Newspaper article St Louis Post-Dispatch (MO)

Hondas under Hood Have Hogan, Rahal Bringing Up Rear

Newspaper article St Louis Post-Dispatch (MO)

Hondas under Hood Have Hogan, Rahal Bringing Up Rear

Article excerpt

Carl Hogan is not pleased with the status of his IndyCar team. Right now, he has the two slowest cars among the 30 that have qualified for the Indianapolis 500 on May 29.

After the 33-car field is filled, the Hogan cars may be among the first in line to be "bumped" when qualifying continues Saturday and Sunday.

"I don't think there is anybody more frustrated in racing than Bobby and myself," said Hogan, who owns a trucking company in St. Louis.

Hogan was on top of the racing world just two years ago when he and Bobby Rahal won the PPG Cup championship in their first year together.

They are co-owners of the IndyCar team, with Rahal the lead driver. Mike Groff drives their other car.

Last year, they came to Indy as defending IndyCar series champions. But they failed to make the field. The culprit was their new chassis, dubbed the R-H.

"If we had to do it again . . . we wouldn't have gone with the new chassis," Hogan said. "If we knew at the beginning what we found out halfway through the (development program), we would not have done it."

Things aren't much better for the team this year. It now has the proven Lola chassis, but . . . the engine is the unproven Honda V-8.

"I think I'm coming back next year with tried-and-true" equipment, Rahal said, half in jest. He added: "We're going to make this race, one way or another."

That could mean Rahal and Hogan might dump the Honda for a "tried-and-true" engine by this weekend. They also would have to buy different cars, because the Lolas in their garage are fitted to the Honda engine.

Hogan isn't second-guessing the decision to go with yet another developmental program, but he obviously is upset. "We expected more this year, as did Honda," he said. "The engine is in the developmental stage, and we're working hard. We're obviously down on straight-line speed, and it's something we're going to have to figure out."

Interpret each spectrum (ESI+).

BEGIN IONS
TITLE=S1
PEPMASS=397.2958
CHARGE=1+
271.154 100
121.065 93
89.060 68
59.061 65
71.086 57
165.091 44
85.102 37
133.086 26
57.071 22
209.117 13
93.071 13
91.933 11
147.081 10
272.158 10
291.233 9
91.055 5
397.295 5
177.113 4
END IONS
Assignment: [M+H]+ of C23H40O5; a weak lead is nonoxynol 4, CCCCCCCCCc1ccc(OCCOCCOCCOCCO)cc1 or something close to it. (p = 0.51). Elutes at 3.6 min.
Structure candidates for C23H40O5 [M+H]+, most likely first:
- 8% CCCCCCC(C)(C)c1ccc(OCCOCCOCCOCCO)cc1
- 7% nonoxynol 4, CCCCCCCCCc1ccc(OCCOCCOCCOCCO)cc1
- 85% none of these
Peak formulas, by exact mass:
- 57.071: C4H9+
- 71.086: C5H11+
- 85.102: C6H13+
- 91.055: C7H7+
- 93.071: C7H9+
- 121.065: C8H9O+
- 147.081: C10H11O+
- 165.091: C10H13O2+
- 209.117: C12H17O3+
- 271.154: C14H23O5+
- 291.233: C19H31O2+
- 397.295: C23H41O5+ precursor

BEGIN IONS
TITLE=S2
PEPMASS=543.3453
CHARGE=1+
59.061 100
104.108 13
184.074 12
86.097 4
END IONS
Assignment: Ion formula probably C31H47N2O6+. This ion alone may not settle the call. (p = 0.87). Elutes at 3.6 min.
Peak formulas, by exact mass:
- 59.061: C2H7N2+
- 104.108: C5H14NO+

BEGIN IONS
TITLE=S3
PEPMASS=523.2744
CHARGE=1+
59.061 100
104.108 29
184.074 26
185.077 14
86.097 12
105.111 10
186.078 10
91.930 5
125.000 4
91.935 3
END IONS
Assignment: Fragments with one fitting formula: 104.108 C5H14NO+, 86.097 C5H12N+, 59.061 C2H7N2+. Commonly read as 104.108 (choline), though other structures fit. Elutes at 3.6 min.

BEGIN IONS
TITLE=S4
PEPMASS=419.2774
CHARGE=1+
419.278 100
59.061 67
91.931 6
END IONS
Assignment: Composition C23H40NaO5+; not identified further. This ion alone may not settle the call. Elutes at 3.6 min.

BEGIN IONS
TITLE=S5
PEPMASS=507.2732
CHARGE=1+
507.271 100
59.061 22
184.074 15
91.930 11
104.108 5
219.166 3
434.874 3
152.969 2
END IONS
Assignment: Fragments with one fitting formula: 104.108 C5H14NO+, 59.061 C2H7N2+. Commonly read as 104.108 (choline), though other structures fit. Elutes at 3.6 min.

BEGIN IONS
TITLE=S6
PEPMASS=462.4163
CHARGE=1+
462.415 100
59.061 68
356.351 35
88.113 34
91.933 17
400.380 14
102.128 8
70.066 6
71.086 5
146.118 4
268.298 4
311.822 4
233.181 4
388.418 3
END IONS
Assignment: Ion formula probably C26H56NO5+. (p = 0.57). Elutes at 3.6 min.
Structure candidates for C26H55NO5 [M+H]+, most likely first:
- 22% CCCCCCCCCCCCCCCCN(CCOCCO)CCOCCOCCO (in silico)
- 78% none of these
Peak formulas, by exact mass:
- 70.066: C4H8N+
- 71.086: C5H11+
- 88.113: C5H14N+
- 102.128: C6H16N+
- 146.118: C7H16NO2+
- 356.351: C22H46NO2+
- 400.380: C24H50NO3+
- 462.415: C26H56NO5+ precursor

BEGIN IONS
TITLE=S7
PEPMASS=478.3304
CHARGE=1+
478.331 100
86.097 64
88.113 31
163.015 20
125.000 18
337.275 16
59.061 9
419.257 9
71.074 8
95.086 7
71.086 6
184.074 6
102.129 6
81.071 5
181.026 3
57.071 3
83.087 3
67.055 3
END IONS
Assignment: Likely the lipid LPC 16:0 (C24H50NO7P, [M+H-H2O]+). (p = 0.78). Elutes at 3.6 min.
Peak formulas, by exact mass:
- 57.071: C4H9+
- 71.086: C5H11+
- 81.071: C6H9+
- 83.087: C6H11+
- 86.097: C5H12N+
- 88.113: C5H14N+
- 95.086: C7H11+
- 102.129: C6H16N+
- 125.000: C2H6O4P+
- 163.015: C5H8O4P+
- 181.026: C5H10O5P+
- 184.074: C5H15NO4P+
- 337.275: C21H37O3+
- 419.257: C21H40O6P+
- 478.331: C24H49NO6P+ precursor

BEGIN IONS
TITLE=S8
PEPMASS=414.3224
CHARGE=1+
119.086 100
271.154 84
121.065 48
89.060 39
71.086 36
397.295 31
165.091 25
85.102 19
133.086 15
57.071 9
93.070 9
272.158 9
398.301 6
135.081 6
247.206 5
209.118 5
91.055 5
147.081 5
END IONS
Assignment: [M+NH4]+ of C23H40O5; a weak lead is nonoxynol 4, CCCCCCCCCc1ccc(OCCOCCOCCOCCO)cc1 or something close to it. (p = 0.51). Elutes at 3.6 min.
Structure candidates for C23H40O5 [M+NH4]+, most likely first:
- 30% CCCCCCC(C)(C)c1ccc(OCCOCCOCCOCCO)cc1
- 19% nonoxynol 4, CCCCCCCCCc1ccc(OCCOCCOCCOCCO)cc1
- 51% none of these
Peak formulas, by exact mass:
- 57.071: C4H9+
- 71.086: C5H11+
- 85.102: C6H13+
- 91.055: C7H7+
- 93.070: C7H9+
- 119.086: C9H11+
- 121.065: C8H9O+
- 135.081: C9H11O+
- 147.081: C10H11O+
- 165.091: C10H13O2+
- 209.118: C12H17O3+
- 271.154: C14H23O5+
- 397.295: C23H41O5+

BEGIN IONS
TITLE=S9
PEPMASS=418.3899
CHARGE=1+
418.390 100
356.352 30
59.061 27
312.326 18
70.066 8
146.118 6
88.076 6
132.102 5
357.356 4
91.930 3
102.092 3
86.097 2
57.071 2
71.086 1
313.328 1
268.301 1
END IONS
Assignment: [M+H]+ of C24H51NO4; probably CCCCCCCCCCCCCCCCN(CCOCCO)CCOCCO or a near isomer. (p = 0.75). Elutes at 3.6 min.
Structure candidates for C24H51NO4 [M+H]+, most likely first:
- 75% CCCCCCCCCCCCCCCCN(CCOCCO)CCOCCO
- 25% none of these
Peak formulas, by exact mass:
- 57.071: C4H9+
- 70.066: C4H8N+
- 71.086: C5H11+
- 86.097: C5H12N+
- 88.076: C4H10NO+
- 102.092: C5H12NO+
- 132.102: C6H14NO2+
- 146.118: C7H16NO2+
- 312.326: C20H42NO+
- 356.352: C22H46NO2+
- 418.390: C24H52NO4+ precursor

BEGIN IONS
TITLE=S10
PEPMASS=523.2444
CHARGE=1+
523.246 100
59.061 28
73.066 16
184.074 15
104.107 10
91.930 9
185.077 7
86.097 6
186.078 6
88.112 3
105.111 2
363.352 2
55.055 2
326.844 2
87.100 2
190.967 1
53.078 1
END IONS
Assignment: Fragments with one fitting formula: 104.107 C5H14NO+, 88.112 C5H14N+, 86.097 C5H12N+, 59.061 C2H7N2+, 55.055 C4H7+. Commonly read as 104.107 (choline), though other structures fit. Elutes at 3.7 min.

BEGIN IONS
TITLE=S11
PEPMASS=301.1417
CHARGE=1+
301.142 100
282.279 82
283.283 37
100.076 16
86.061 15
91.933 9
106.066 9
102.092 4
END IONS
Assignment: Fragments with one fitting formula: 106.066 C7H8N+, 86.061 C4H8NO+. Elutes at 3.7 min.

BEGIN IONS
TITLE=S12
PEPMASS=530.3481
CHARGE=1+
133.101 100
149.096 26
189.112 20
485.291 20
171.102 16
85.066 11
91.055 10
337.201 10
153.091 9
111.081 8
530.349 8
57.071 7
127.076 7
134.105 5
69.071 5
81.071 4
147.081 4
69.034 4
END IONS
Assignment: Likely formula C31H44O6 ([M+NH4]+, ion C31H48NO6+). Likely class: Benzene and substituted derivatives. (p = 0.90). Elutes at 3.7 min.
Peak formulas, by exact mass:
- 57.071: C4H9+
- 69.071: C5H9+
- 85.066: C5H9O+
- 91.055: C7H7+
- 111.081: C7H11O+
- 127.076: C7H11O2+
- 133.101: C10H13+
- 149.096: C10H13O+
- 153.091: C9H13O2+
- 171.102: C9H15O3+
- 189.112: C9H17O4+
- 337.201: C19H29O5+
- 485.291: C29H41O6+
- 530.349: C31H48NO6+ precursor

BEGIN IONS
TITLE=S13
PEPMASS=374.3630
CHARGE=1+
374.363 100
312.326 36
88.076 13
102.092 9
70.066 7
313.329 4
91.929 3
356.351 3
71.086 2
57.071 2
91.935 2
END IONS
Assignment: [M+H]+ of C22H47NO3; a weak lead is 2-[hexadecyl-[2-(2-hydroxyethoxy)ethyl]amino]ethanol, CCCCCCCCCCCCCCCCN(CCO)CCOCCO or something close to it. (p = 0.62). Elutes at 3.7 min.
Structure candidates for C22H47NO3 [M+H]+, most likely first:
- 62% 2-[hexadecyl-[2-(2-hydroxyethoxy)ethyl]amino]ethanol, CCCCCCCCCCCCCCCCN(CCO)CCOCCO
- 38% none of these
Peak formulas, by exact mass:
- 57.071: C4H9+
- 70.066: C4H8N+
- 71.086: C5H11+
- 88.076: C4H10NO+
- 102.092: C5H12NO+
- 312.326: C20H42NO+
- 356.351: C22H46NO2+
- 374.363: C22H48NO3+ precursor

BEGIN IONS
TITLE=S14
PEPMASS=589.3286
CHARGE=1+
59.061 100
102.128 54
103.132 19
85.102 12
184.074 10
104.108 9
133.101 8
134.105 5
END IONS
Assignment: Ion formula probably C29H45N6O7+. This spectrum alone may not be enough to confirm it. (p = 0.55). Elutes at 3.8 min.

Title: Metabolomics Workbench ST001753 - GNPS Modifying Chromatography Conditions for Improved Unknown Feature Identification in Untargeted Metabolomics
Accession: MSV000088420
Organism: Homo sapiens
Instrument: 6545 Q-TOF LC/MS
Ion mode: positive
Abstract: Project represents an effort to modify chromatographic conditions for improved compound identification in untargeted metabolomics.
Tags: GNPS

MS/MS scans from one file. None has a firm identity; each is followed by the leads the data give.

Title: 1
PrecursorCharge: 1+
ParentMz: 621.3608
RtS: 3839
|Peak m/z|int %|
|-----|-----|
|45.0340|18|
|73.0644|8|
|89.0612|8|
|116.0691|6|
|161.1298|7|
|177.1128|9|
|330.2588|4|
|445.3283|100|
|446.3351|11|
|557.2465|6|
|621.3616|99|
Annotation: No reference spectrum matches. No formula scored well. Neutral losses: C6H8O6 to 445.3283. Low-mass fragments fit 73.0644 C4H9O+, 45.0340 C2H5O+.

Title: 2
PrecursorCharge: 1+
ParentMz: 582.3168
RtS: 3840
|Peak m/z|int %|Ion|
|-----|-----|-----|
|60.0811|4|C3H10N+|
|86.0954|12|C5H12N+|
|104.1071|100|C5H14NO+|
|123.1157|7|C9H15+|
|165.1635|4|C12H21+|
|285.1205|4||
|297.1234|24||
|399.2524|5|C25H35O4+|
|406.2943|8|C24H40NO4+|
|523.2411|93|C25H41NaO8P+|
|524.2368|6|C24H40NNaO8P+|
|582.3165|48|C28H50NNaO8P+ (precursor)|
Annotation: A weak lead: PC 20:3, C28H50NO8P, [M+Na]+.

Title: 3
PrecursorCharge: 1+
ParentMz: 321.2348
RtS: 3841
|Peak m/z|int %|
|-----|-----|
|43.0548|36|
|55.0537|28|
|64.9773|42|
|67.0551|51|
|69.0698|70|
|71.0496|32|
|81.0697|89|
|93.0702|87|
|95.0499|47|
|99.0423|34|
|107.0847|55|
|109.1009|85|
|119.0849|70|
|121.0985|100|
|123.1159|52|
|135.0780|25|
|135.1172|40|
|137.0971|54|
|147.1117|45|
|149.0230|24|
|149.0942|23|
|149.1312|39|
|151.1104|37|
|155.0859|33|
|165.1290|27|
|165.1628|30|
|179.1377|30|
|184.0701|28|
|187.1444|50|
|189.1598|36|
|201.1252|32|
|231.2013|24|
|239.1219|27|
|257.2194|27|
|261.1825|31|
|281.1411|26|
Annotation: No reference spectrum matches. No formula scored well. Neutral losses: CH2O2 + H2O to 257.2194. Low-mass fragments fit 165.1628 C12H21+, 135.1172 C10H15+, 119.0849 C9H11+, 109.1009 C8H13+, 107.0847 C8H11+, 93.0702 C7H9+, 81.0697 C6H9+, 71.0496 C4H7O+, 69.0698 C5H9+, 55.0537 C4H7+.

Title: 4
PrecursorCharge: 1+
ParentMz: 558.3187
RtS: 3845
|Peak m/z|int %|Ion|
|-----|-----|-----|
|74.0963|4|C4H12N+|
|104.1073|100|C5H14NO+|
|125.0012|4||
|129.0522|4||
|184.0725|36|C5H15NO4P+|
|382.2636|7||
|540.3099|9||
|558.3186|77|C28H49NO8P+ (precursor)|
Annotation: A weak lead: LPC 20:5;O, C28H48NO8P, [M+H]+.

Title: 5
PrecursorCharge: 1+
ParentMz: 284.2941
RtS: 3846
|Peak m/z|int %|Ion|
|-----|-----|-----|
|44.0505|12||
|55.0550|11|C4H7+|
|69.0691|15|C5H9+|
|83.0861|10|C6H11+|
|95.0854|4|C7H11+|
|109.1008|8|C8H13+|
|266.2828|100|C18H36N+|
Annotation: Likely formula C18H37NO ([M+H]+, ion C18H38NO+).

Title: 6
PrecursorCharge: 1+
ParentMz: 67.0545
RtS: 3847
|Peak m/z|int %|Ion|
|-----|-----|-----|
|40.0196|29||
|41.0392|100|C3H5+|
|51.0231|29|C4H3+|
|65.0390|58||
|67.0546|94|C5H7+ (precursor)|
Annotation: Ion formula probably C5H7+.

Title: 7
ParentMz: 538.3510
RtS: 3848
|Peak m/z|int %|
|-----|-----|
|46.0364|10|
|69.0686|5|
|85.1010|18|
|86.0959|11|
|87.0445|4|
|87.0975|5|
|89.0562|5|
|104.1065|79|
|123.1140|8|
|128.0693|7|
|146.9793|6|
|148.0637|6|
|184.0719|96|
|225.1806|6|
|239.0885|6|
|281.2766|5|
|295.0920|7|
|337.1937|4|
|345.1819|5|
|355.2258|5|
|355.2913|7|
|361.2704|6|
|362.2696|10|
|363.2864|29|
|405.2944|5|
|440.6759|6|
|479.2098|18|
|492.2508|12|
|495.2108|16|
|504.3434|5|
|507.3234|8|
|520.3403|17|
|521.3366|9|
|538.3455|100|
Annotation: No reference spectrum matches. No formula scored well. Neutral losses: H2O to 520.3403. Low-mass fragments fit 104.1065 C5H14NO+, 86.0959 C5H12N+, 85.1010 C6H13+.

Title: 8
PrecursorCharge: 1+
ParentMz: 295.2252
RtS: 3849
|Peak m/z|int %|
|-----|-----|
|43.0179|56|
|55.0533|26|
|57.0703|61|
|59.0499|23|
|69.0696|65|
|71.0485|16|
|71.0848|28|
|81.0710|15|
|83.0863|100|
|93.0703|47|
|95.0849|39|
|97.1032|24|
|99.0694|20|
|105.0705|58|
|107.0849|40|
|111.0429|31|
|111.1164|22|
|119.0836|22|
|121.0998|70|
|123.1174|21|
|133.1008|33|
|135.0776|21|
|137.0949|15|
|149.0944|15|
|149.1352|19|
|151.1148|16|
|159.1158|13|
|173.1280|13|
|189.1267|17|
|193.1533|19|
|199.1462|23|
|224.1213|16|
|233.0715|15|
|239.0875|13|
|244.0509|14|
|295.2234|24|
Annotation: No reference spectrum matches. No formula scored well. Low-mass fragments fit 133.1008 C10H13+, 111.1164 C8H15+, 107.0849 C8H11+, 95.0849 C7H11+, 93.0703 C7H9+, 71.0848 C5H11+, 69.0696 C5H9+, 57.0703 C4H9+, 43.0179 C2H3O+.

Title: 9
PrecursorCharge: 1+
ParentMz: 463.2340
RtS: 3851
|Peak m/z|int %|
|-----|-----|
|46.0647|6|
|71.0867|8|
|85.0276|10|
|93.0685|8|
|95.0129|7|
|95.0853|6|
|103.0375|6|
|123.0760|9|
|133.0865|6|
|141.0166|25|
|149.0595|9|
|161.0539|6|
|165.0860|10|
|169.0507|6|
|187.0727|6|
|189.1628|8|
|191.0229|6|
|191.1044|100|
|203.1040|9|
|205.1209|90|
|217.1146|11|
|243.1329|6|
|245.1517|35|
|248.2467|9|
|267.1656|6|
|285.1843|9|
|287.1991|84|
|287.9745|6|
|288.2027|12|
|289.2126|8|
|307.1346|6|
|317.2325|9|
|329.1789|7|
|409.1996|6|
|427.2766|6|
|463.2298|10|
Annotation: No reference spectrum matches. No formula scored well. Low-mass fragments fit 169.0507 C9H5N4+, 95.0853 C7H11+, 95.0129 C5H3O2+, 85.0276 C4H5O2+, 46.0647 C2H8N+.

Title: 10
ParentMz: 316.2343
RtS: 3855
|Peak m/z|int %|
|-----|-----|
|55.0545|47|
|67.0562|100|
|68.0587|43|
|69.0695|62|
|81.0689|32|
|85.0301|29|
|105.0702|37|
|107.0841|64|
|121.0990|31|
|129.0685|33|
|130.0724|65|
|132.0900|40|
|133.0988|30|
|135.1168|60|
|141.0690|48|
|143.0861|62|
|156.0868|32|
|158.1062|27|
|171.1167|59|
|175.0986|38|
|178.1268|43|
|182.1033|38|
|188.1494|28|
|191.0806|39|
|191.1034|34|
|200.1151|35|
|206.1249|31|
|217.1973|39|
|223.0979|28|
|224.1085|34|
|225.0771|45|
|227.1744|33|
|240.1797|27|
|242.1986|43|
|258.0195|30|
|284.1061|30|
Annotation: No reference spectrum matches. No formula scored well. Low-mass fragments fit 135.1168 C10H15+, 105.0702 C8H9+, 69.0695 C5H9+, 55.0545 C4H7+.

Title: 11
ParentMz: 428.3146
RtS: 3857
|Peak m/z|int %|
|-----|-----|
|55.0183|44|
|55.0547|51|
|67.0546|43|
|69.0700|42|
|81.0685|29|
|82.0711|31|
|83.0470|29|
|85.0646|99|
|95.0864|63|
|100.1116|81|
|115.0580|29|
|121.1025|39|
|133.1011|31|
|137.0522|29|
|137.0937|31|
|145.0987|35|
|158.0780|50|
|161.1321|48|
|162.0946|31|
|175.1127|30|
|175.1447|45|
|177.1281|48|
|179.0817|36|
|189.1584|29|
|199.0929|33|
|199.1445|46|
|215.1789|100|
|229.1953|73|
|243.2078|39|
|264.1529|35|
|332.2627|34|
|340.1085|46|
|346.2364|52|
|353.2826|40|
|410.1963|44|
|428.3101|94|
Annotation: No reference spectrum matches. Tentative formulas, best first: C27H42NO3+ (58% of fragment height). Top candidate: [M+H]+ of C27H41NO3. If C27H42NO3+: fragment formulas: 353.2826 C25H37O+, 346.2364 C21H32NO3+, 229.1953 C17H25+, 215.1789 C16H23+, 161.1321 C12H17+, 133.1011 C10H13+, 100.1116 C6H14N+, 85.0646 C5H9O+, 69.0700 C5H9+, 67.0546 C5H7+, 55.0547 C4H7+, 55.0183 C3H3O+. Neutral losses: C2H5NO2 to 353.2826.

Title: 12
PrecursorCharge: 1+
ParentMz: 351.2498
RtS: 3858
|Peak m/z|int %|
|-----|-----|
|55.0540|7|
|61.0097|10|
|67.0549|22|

The Honda doesn't look like a competitive engine at this point. Rahal, in the Miller Genuine Draft Lola-Honda, and Groff, in the Motorola Special Lola-Honda, averaged 220.178 mph and 218.808 mph, respectively, in qualifying. That's almost 10 mph slower than the top Mercedes-powered cars.

The Mercedes is producing about 1,000 horsepower. Hogan was asked how much horsepower the Honda was generating.

"I don't know," he said. "They won't tell me."

Apparently, the Honda Performance Development people are in complete control of the engine. So much so that not even the team's owners are privy to such particulars as horsepower.

"They say that's their business," Hogan said. "They say that's research and development, and privileged."

All Hogan knows at this point is that it hasn't been a privilege for Rahal to have the Honda engine.

"When you're going flat out through three of the four corners and barely making the show, you can't be happy with it," Hogan said. …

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